The slide in India’s exports has been such that on December 22, the ministry of commerce felt compelled to step in to try to calm fears by issuing a statement.
“A general sense of alarm has been generated by the publication of figures of India’s exports in recent months,” it said. “A closer look at the trade figures gives a satisfactory explanation for divergence in these figures. Petroleum product exports have fallen by 52 per cent. In the case of petroleum products, there has been steep decline in raw material prices, namely, crude oil. Similarly, export in gems and jewellery sector have fallen by 9.5 per cent. In this case also there is a significant decline in raw material price, namely gold.”
It added that while several sectors had indeed seen declines in exports, others were rising, including clothes, pharmaceuticals, ceramic products and glassware, tea and handicrafts.
“In short, there is no crisis in India on the export front and while there is a need for caution, there is no need for alarm,” the ministry concluded.
Varun Awtani, a corporate analyst at India Ratings and Research, a Fitch company, says that he shares this view that “the fall in merchandise exports [is not] a cause for panic” and that “demand conditions for corporates in India’s export sector are not as bad as feared”.
But he explains that “the nominal income growth of corporates in most exporting sectors however will remain depressed, due to the deflationary impact of falling commodity prices. Also, most Indian companies which have exposure to Europe may be unable to increase product prices to offset the decline in margins caused by the depreciation of the euro due to stiff competition from other Asian exporters”.
India Ratings and Research “expects the mixed performance of export-oriented sectors to continue, with some sectors performing better than others”, he adds.
China, Sri Lanka and Bangladesh are the main competitors for Brandis, Mr Puri says.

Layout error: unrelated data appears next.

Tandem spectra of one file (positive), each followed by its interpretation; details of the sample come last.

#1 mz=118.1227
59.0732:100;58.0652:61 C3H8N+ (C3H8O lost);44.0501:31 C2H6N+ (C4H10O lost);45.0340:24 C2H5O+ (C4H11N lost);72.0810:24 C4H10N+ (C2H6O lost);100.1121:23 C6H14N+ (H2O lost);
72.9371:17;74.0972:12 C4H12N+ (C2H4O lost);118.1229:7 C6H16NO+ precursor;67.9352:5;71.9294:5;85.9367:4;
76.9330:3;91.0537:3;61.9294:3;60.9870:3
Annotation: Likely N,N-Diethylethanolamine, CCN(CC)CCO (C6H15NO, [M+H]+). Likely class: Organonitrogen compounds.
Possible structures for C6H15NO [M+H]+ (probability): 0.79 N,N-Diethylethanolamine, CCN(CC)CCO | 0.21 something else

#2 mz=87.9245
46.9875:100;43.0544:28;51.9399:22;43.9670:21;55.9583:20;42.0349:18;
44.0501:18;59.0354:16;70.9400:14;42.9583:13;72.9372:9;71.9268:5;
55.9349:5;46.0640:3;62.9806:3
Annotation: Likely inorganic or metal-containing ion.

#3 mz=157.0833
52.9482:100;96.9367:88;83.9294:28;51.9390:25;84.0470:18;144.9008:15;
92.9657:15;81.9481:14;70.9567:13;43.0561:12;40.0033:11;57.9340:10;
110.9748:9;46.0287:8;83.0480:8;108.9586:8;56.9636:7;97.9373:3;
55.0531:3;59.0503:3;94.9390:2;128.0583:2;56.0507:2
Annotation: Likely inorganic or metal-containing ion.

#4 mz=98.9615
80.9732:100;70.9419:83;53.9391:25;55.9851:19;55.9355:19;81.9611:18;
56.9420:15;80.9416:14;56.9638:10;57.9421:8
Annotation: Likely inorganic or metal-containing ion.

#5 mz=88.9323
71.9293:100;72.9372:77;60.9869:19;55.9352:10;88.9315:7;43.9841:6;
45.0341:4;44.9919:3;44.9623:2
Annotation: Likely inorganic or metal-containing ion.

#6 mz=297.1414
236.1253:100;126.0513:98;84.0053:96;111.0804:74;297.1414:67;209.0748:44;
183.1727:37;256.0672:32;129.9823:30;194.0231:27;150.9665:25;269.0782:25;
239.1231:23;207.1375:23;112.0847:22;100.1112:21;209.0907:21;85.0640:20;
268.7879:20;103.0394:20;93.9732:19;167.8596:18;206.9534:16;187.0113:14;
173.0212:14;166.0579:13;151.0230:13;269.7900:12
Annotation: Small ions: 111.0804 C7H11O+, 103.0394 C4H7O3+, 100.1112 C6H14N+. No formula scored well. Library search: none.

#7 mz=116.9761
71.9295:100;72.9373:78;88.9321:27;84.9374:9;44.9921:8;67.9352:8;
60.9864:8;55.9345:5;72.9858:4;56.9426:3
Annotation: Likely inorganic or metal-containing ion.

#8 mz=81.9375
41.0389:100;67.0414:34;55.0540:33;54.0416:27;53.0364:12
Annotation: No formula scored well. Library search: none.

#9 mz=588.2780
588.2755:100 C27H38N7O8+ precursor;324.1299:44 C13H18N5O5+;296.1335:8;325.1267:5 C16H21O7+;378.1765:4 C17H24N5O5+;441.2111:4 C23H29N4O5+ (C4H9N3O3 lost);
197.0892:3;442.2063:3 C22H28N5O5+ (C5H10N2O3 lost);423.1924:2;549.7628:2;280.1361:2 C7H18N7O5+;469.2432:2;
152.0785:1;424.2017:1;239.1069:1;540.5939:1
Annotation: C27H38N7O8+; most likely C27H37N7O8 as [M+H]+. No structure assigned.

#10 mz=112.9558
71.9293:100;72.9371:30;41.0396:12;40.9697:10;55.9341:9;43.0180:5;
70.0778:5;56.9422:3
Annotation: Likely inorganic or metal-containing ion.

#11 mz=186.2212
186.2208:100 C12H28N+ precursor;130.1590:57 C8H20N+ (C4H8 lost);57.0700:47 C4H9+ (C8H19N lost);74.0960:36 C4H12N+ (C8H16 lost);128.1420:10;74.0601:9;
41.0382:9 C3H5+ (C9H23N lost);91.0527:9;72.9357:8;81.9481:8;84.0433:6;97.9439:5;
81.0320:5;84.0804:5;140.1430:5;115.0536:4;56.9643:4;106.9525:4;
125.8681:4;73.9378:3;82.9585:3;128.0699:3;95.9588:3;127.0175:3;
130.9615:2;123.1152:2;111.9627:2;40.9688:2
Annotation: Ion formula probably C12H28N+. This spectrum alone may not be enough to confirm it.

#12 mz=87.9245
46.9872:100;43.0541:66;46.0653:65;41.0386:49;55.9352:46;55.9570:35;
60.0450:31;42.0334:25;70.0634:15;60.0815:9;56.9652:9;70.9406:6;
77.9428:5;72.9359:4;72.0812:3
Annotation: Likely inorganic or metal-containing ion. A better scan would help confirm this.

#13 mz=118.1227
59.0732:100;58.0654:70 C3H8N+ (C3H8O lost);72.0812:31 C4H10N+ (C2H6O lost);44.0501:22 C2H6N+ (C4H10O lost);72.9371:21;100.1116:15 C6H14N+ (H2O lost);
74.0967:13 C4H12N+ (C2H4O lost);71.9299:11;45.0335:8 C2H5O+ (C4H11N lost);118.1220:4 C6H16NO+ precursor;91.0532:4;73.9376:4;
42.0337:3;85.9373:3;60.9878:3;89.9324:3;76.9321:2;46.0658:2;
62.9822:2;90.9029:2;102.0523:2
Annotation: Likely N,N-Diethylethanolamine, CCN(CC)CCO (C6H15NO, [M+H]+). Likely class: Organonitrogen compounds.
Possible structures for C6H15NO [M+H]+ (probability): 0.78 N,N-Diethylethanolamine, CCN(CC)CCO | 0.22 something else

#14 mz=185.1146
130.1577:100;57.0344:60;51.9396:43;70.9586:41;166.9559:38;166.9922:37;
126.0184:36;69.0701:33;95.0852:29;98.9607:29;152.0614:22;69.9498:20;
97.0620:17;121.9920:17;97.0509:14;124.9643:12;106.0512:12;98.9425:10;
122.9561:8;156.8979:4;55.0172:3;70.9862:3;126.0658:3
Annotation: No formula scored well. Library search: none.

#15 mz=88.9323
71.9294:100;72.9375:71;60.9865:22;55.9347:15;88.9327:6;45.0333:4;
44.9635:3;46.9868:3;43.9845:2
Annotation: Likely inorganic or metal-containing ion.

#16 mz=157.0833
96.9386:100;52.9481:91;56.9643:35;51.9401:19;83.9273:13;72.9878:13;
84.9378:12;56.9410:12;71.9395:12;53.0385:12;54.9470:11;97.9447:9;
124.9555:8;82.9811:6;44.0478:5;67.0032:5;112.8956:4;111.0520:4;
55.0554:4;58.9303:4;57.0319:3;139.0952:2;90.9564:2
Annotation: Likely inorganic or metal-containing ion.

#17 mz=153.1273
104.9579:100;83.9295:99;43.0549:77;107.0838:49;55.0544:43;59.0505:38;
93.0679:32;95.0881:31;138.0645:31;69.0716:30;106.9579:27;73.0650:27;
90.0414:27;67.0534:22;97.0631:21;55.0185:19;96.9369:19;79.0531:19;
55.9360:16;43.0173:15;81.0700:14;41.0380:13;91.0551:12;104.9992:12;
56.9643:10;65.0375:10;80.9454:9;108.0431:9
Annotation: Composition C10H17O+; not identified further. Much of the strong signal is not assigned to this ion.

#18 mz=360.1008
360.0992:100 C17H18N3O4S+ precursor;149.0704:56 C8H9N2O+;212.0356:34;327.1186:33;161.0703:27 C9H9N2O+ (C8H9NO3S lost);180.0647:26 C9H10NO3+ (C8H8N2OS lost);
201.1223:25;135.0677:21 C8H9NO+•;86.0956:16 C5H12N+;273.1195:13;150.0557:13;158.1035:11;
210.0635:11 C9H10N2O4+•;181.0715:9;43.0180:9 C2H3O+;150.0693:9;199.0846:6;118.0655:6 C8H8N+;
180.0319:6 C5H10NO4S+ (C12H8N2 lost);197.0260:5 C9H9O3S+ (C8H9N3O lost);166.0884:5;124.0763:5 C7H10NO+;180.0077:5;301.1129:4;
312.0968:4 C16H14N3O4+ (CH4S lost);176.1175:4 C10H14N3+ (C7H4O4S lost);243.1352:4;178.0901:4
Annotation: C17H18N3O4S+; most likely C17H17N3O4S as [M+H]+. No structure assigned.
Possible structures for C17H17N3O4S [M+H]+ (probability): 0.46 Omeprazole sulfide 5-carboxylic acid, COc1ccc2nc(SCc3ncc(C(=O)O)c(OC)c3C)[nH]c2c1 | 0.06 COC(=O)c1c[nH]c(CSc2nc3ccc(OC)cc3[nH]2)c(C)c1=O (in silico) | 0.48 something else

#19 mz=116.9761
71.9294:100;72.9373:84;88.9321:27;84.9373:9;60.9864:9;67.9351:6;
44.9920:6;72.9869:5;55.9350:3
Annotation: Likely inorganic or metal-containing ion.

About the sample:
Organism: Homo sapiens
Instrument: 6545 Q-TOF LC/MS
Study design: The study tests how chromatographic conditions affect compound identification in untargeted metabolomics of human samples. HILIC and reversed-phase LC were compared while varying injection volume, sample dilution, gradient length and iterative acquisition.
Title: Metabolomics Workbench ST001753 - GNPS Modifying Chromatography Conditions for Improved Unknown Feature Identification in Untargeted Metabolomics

“India’s policymakers need to aggressively work towards developing key industry segments and promote them by schemes like offering lower interest rates, better infrastructure,” he says.
India urgently needs an “active export policy” with a focus on four or five main industries for exports, such as garments and mobile phones, “which should be followed up by aggressive government schemes and infrastructure that create India’s competitive advantage in the chosen segments”, he adds. It could also work on exporting more lucrative high-tech products, he says.
The prime minister Narendra Modi’s Make in India campaign, which aims to develop the country into a global manufacturing hub “is an initiative in the right direction”, according to Mr Puri.
“There has to be clear linkages between the global product demand forecast and promoting private partnership,” he says. “There also need to be faster clearances in ports. The export logistics needs immediate reforms. The government should appoint a separate ministry for exports logistics and undertake substantial reforms.”
India’s exports face another threat of being negatively impacted by the Trans Pacific Partnership, a trade agreement which was reached in October by 12 countries, including the United States, Vietnam, Japan, Mexico, Peru and Australia.
“Trans Pacific Partnership countries account for 25 per cent of India’s exports. So by not being a part of TPP, India risks losing out a significant chunk of its export market to rivals,” Crisil warns. “Clearly, India needs to invest quickly in skilling its large manpower and developing infrastructure to be able to attract foreign investment and become a world-class exporting hub.”